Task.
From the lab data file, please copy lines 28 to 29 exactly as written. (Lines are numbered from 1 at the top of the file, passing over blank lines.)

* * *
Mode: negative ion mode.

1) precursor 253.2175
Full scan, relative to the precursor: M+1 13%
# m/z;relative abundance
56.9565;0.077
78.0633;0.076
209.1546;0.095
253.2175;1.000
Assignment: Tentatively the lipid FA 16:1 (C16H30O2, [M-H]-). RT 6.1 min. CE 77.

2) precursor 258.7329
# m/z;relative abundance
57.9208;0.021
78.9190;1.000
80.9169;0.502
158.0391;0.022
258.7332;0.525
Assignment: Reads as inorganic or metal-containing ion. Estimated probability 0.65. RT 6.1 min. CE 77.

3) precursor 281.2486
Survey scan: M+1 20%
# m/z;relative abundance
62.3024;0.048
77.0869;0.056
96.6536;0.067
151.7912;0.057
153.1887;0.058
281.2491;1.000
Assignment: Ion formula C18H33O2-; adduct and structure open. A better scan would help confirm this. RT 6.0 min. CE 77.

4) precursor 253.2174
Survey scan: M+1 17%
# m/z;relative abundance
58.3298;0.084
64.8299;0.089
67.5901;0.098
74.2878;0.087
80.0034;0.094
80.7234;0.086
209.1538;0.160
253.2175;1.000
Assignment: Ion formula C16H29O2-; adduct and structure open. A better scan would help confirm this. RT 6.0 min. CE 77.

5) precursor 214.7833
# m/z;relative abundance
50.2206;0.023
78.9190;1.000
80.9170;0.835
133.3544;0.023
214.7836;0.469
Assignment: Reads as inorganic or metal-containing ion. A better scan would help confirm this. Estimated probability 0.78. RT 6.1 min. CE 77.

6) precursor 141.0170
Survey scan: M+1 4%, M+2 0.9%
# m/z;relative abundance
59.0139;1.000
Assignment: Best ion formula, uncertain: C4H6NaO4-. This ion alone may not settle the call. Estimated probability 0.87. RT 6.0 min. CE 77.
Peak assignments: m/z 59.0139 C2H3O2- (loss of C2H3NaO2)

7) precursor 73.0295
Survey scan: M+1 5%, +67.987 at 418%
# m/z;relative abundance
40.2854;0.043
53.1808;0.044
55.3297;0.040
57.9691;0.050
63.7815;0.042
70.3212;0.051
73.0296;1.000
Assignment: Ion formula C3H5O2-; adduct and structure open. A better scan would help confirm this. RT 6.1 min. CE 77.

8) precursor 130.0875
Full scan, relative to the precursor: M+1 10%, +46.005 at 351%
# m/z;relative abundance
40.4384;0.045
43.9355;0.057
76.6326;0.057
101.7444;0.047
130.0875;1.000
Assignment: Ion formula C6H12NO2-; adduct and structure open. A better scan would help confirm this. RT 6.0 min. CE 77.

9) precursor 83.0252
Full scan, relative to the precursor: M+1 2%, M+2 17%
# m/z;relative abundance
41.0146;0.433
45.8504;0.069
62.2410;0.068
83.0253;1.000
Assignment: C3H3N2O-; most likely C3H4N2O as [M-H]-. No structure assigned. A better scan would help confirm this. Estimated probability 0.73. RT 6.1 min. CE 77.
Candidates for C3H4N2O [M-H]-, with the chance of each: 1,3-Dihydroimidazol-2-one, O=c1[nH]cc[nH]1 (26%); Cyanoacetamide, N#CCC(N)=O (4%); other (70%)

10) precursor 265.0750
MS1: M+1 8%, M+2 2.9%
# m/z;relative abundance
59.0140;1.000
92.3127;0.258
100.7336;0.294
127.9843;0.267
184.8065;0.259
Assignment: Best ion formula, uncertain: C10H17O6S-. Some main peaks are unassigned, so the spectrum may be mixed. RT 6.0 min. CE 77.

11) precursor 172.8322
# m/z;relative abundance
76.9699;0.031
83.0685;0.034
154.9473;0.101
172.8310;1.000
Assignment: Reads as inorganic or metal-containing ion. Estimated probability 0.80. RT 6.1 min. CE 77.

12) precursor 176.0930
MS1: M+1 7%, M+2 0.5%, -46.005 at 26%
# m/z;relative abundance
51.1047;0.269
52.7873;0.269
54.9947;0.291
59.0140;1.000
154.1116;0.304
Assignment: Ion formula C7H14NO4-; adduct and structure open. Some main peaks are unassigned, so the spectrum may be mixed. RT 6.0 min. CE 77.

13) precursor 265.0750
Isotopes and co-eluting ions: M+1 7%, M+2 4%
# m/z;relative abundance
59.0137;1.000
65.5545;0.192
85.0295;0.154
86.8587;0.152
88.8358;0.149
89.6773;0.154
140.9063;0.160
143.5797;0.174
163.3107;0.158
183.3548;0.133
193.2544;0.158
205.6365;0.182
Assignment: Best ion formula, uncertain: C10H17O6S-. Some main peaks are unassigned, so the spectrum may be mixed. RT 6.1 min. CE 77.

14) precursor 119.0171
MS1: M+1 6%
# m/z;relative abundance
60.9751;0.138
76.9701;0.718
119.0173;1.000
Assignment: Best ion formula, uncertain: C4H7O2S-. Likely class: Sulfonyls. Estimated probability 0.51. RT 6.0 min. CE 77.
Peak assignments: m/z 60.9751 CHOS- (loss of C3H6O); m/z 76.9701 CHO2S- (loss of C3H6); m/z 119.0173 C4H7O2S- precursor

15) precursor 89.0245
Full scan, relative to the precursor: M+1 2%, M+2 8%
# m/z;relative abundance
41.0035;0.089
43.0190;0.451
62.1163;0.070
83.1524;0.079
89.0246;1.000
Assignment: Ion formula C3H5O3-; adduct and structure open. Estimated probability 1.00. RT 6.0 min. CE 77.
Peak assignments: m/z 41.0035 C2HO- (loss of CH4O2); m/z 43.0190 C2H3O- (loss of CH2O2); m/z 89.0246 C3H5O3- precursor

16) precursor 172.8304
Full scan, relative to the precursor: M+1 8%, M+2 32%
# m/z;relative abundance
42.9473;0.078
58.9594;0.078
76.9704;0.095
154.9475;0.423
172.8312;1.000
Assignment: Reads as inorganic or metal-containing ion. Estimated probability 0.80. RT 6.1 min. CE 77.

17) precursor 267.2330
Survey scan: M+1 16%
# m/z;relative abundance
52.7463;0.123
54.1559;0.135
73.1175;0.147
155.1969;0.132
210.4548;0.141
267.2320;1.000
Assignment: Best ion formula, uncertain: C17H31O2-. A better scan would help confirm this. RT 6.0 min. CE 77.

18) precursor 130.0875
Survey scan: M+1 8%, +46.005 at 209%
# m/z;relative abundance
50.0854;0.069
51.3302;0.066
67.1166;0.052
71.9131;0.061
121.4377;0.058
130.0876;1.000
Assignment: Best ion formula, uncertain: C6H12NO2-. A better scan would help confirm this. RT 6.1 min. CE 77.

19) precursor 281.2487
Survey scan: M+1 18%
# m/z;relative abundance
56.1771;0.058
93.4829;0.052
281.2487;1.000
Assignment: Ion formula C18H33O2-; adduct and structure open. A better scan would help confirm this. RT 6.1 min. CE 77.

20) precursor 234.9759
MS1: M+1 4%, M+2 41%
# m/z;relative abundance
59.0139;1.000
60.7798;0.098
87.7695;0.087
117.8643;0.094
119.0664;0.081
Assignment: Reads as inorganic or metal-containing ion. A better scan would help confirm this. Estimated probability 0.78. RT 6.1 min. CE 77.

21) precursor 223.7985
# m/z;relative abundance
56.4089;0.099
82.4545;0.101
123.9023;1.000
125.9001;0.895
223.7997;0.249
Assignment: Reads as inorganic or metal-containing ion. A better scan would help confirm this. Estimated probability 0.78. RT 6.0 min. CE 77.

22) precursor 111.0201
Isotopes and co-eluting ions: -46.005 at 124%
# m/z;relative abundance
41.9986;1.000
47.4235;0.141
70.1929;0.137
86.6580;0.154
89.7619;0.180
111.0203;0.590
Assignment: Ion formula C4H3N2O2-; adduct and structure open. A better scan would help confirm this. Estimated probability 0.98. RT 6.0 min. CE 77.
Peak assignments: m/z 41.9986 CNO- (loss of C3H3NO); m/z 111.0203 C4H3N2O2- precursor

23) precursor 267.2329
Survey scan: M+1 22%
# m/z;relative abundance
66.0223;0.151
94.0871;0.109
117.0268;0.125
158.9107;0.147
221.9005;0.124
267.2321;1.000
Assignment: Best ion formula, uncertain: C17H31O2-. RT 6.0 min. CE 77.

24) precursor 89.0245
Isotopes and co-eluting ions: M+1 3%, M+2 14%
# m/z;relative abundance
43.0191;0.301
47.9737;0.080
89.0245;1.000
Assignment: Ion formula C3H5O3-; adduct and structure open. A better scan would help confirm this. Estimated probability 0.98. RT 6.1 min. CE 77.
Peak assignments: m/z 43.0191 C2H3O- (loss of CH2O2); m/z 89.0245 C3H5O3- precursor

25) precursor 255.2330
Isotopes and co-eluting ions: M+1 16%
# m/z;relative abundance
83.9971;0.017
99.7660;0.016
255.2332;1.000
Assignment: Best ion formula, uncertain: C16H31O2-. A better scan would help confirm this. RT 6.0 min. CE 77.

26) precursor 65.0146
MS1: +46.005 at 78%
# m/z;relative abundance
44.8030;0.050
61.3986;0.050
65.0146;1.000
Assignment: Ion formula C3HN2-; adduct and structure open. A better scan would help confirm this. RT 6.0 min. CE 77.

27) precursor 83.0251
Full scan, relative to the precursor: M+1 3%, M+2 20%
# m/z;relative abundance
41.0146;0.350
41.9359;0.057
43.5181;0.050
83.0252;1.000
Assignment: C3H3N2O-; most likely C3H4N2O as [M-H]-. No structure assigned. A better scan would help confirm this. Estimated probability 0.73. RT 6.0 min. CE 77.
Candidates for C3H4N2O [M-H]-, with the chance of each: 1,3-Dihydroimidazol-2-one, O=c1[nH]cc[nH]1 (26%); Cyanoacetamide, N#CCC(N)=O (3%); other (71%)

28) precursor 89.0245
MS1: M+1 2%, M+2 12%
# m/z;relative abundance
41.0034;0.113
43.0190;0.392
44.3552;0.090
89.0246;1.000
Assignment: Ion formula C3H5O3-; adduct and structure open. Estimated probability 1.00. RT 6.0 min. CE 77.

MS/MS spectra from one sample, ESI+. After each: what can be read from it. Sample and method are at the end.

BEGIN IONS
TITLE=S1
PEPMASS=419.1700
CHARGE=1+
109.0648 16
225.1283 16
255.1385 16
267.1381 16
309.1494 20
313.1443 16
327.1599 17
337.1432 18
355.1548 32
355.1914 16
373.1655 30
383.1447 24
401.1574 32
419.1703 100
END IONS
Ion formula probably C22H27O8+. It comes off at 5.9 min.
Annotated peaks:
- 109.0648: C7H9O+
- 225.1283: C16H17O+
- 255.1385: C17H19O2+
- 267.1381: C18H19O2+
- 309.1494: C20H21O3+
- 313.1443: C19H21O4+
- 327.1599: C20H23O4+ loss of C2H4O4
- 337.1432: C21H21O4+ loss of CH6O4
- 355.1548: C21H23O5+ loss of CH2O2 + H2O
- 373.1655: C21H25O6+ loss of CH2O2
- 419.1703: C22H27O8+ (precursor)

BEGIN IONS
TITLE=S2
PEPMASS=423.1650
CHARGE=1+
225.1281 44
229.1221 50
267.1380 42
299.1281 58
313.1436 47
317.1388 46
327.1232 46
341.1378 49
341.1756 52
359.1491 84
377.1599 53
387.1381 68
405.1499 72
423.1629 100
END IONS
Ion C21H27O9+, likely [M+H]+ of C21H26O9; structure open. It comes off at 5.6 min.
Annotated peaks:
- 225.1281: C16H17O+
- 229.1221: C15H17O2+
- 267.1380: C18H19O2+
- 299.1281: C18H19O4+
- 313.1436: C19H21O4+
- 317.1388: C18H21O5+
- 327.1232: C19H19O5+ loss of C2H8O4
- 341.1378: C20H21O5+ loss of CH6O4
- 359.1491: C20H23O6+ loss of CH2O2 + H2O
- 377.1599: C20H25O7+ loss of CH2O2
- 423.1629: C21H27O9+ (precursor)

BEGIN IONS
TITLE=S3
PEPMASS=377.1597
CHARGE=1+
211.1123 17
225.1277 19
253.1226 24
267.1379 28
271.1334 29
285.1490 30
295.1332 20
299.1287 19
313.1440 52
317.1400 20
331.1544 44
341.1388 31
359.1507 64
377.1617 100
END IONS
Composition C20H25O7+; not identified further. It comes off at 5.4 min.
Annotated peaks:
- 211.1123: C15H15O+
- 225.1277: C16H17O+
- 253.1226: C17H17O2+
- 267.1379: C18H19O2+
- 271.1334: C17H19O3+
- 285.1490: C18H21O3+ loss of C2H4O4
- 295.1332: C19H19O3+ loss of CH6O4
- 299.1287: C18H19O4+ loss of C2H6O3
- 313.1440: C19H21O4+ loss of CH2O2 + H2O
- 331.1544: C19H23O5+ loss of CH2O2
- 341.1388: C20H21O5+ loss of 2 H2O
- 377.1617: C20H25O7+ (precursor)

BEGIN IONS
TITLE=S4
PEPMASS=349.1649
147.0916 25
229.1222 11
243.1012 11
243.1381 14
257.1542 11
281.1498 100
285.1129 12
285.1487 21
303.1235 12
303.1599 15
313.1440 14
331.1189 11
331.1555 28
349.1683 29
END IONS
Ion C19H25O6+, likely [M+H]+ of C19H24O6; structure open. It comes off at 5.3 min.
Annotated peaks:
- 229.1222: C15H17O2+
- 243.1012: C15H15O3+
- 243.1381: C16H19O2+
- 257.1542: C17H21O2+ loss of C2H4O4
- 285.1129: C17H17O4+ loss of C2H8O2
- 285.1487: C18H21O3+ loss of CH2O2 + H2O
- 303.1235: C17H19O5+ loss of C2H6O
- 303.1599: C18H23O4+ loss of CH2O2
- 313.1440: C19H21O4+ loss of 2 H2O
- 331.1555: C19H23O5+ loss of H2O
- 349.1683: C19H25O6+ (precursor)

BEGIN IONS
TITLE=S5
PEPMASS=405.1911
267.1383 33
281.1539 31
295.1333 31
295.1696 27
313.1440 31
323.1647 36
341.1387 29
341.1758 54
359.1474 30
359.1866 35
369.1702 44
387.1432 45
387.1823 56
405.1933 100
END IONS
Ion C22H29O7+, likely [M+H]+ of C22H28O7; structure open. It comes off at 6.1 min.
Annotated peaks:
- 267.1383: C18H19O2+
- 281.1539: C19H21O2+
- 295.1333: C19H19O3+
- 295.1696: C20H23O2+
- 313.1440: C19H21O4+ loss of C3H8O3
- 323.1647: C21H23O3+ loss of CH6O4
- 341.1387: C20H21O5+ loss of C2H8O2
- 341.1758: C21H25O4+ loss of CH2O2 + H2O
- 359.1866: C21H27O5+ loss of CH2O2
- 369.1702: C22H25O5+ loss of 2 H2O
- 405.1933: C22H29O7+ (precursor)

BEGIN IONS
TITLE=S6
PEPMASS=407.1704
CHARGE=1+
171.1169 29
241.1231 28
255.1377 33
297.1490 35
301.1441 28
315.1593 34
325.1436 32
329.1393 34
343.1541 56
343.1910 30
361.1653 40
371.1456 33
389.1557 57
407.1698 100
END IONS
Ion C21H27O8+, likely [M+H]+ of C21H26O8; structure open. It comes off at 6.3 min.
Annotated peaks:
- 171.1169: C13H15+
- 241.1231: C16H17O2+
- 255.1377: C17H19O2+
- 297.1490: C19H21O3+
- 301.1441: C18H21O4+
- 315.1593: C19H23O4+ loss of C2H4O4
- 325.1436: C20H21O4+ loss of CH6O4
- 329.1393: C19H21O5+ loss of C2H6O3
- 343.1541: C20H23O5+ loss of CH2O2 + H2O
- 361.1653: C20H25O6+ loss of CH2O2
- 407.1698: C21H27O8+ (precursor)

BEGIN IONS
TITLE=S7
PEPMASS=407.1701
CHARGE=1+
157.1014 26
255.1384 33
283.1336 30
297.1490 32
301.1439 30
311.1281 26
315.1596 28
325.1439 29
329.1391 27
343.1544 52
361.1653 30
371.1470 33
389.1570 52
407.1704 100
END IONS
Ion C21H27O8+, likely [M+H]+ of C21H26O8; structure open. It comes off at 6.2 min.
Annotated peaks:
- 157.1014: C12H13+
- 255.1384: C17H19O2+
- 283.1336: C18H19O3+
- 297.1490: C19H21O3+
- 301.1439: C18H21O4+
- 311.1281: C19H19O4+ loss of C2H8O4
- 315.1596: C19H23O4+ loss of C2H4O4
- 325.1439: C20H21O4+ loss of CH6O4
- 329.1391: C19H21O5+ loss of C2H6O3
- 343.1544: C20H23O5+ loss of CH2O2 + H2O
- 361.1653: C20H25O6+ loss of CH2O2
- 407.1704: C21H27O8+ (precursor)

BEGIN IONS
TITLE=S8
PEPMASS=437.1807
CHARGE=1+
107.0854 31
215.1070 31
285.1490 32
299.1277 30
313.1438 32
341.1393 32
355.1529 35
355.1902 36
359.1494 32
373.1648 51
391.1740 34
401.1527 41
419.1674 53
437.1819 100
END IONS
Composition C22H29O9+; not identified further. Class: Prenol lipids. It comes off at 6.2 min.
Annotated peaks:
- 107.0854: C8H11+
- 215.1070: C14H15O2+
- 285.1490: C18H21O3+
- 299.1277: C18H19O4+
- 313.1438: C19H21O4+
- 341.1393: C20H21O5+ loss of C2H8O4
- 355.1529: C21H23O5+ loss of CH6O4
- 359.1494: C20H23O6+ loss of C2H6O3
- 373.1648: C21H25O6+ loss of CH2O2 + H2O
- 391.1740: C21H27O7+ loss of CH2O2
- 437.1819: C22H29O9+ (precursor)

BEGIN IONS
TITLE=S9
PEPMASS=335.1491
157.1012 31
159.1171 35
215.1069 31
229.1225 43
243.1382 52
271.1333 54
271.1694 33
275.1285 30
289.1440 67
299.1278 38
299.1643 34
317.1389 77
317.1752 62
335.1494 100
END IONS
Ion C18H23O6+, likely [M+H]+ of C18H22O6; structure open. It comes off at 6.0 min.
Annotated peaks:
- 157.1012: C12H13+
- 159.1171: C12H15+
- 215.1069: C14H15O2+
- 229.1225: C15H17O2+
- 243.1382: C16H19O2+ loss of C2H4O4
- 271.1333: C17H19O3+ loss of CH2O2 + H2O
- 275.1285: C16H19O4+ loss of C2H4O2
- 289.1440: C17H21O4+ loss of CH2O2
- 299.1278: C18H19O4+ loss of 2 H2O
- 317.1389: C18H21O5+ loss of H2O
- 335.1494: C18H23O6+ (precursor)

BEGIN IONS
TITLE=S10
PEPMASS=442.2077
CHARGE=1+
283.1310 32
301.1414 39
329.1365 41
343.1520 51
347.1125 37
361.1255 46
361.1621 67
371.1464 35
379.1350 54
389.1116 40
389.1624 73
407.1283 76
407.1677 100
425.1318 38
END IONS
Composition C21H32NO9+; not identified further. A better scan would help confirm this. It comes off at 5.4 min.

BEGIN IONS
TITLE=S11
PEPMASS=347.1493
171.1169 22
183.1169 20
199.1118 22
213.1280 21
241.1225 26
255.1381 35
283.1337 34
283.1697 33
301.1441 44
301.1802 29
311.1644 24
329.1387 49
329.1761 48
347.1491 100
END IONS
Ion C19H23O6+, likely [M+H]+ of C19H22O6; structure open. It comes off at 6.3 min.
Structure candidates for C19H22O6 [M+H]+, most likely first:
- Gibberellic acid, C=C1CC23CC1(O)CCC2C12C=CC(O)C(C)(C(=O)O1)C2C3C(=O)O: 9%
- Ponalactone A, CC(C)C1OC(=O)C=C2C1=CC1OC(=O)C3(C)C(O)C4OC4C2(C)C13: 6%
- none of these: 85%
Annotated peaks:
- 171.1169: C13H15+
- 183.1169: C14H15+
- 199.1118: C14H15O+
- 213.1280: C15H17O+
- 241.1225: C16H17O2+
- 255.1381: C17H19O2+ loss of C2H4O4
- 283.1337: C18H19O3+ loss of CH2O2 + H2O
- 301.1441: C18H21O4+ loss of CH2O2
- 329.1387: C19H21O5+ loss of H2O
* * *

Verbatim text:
4) precursor 253.2174
Survey scan: M+1 17%